Reflow Oven

A Netduino-based solder reflow oven built from an old toaster oven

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A solder reflow oven that was built out of existing toaster oven. The design goal was to create a fully self-contained oven with no visible modifications - the product would have to look, like it had always been this way!

The Oven has basic web support, offering a basic web page and Json feed with various information about the oven, including run state, temperatures, system faults, and overall status.

This project uses some libraries and code snippets made available publically on github and on the Netduino forums. The main third-party library used is Fredrik Rinsén's WebServer library for Netduino. As well, I use an I2C Bus code file by Pavel Bansky and phantomtypist, and lastly CPU load estimation by inquisitor.

As for what this project is going to be used for? It's in use at MakerSpace Nanaimo!

Where it is

Want to check out the reflow oven? Drop by MakerSpace Nanaimo!

The Brains

The reflow oven uses a Netduino Plus 2 as its main microcontroller. This board directly connects to most of the hardware in the oven. The only things it doesn't connect directly to are the IGBT driver and the door switch, as these are connected through an I2C port expander. This processor normally runs around ~30% CPU load when idle and around 70-80% load during reflow.

The software running the oven is C#, written with Visual Studio 2012 Pro and then VS 2013 Community. It is multithreaded, with one thread running the main process loop and GUI while other threads handle the PID controllers and SSR switching.

The Brawn

The oven itself is powered at 120v, feeding two element banks. There are two resistive elements at the bottom of the oven, and a pair of quartz elements on the top. These are controlled by a pair of 12A SSRs - one for the upper elements, one for the lower elements; when cold the oven can draw over 16A!

The SSRs are switched at roughly 125Hz (not 120Hz due to integer limitations in timing), with the zero-crossing circuitry in the SSRs handling precise phase sync.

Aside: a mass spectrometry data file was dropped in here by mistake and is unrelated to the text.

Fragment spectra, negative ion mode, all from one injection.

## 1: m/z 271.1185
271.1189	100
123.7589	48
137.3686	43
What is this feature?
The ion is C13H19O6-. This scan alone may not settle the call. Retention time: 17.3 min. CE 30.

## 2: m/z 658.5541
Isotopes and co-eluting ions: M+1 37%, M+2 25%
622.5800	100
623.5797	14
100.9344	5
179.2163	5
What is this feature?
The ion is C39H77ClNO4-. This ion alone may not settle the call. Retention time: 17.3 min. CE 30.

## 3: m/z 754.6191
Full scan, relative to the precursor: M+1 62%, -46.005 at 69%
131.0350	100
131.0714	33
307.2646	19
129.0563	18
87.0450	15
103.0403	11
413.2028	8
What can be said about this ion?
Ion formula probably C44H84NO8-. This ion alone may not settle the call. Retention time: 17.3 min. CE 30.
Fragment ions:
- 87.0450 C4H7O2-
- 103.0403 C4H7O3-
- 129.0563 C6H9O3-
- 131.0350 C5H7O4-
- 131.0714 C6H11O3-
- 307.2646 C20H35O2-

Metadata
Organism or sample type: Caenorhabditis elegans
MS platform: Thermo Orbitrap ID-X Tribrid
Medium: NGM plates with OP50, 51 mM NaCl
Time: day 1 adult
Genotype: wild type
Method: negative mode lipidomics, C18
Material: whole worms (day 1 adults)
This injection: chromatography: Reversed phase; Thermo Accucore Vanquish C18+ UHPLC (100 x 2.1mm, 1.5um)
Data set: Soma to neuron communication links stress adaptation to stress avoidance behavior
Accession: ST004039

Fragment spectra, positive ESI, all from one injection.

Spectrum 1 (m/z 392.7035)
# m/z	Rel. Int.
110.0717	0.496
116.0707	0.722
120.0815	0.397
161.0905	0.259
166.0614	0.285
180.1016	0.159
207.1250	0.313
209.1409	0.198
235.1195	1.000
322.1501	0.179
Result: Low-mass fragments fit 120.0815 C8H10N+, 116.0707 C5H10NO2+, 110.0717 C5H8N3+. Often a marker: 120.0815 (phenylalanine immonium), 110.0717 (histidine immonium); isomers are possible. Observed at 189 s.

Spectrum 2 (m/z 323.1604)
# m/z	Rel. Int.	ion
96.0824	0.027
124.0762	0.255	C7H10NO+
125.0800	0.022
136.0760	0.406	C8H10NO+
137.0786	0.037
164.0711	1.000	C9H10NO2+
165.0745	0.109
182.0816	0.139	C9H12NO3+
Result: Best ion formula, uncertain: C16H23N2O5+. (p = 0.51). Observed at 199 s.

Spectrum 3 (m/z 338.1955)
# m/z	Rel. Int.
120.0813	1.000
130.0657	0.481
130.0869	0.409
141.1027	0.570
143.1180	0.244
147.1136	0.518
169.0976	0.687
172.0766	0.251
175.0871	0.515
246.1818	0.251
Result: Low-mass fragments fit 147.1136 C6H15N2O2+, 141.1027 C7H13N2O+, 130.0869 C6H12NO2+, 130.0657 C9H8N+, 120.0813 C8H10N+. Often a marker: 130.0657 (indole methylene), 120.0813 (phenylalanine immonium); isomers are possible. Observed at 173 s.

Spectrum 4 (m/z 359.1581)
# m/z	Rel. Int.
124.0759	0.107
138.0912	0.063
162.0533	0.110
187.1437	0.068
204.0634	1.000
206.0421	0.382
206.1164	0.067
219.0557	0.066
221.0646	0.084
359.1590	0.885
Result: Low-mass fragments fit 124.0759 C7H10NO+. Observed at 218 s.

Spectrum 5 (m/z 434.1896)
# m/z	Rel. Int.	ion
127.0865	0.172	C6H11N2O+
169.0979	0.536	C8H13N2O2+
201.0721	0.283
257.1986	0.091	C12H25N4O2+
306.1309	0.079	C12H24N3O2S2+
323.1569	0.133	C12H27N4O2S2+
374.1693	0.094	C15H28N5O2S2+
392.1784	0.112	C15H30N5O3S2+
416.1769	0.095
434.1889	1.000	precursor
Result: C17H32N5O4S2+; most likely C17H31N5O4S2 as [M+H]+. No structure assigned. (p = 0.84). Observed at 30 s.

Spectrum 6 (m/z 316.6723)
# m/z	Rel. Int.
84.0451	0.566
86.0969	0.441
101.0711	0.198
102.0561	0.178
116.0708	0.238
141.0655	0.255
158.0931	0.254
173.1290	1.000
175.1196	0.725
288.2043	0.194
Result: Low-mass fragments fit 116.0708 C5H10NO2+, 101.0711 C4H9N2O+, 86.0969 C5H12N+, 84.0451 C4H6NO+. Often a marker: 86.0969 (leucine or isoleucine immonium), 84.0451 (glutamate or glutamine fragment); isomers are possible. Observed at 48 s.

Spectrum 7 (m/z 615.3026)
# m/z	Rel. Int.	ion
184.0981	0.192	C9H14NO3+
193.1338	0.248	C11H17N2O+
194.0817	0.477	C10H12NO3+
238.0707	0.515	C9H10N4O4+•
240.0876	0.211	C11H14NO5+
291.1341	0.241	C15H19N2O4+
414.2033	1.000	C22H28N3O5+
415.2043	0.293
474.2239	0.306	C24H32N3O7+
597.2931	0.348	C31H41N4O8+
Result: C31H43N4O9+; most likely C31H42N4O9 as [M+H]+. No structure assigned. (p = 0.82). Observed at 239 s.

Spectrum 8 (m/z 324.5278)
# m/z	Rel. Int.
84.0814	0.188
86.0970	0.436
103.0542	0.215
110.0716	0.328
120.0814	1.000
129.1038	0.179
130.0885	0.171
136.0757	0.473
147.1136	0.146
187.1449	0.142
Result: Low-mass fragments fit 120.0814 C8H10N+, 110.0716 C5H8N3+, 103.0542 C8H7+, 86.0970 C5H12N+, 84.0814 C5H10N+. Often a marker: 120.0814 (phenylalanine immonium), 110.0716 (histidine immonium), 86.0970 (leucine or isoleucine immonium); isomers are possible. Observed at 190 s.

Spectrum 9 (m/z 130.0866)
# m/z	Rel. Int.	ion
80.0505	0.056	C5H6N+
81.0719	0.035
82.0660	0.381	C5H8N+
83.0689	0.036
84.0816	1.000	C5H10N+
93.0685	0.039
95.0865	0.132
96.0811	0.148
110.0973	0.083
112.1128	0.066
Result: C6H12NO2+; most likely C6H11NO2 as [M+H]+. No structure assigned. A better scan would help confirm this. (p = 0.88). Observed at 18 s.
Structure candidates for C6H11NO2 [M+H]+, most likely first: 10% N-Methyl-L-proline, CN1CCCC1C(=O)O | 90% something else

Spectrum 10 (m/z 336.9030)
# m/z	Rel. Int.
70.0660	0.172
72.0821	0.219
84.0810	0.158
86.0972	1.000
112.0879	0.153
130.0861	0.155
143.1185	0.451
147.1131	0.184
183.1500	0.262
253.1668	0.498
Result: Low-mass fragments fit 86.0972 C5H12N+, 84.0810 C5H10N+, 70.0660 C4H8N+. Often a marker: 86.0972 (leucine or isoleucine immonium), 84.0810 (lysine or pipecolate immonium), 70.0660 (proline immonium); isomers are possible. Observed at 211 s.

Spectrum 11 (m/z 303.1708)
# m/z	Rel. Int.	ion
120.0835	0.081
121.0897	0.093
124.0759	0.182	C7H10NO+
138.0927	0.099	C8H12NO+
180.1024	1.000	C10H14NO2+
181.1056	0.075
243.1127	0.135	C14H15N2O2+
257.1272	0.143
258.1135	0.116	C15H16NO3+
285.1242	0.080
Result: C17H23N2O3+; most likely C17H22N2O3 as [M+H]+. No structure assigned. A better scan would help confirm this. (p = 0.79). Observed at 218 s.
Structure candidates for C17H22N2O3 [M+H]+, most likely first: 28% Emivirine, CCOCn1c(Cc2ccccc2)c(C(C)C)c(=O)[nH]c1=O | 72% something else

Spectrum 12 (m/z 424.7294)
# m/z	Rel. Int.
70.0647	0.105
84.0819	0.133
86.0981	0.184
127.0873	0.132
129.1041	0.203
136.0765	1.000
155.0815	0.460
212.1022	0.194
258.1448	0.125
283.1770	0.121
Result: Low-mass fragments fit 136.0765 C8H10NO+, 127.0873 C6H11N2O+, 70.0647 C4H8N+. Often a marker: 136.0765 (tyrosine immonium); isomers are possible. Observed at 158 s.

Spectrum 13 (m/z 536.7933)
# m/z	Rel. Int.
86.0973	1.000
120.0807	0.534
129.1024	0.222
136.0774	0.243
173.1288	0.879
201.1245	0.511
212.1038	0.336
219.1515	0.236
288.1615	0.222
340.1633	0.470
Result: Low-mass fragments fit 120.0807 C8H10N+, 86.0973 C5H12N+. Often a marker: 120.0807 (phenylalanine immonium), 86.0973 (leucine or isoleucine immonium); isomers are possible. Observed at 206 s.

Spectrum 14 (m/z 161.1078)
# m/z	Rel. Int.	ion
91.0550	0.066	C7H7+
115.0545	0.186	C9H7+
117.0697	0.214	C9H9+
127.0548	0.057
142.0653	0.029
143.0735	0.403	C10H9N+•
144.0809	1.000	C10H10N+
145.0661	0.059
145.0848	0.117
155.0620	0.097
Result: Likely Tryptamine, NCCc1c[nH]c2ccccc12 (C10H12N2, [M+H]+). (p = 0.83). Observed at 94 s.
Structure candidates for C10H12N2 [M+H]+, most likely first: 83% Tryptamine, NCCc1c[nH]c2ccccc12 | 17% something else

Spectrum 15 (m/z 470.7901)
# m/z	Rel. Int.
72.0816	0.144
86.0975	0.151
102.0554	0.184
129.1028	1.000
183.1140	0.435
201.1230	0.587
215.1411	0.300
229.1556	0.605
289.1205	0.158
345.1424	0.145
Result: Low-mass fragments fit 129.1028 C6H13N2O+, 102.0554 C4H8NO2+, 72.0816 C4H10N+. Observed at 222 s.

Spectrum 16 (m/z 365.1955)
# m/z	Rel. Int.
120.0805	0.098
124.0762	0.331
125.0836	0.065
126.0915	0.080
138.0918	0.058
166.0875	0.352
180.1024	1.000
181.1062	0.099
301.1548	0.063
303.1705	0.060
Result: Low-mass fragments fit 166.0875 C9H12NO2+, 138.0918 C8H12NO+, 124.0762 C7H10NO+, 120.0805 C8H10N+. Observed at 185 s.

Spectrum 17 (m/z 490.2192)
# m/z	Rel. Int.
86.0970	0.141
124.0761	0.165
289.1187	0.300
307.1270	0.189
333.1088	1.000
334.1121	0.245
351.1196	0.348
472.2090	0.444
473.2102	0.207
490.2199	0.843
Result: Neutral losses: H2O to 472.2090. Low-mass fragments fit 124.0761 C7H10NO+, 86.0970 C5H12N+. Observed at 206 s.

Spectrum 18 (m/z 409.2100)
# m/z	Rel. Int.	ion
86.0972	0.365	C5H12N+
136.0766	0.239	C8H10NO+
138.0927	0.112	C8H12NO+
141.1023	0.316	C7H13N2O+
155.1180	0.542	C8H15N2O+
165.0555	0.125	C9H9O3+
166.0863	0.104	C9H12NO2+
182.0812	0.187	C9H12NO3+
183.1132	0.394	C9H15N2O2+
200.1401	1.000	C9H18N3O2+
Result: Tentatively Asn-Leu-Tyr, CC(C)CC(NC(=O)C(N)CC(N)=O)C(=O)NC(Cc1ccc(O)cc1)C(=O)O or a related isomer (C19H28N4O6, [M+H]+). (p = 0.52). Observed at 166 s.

Two fans cool the oven. One is directly powered from the 9vdc transformer and runs continuously to maintain a small but steady flow of cool air into the electronics bay. The other fan is controlled by software to provide cooling capacity to the oven during the cooling phase.

The Interface

The interface is a combination of the original toaster keypad (with liberal application of a dremel to break all the circuit connections) and an Adafruit IL9340-based LCD. It allows for a nice splash screen, visual feedback and guidance through the menus, and a full graph of every reflow operation from start to finish.

Fun fact: there is more VRAM available to the LCD than there is normal RAM available to the microcontroller program!

The Web

The oven maintains a simple web presence via a static HTML page with a small amount of javascript, and a Json feed that is provided for the aforementioned javascript and for external tools, that lists out various statistics of the oven including temperature readings, element power levels, fan status, operating mode, and more.

  • 2 × 12A SSR 12A zero-crossing SSRs a coworker handed to me on a job site
  • 2 × Netduino Plus 2 I blew the first one up
  • 1 × Toaster Oven It gets hot
  • 1 × Basic PC Fan Cools the electronics bay
  • 1 × PWM PC Fan Controllable fan for cooling the oven

View all 12 components

  • SPI Troubles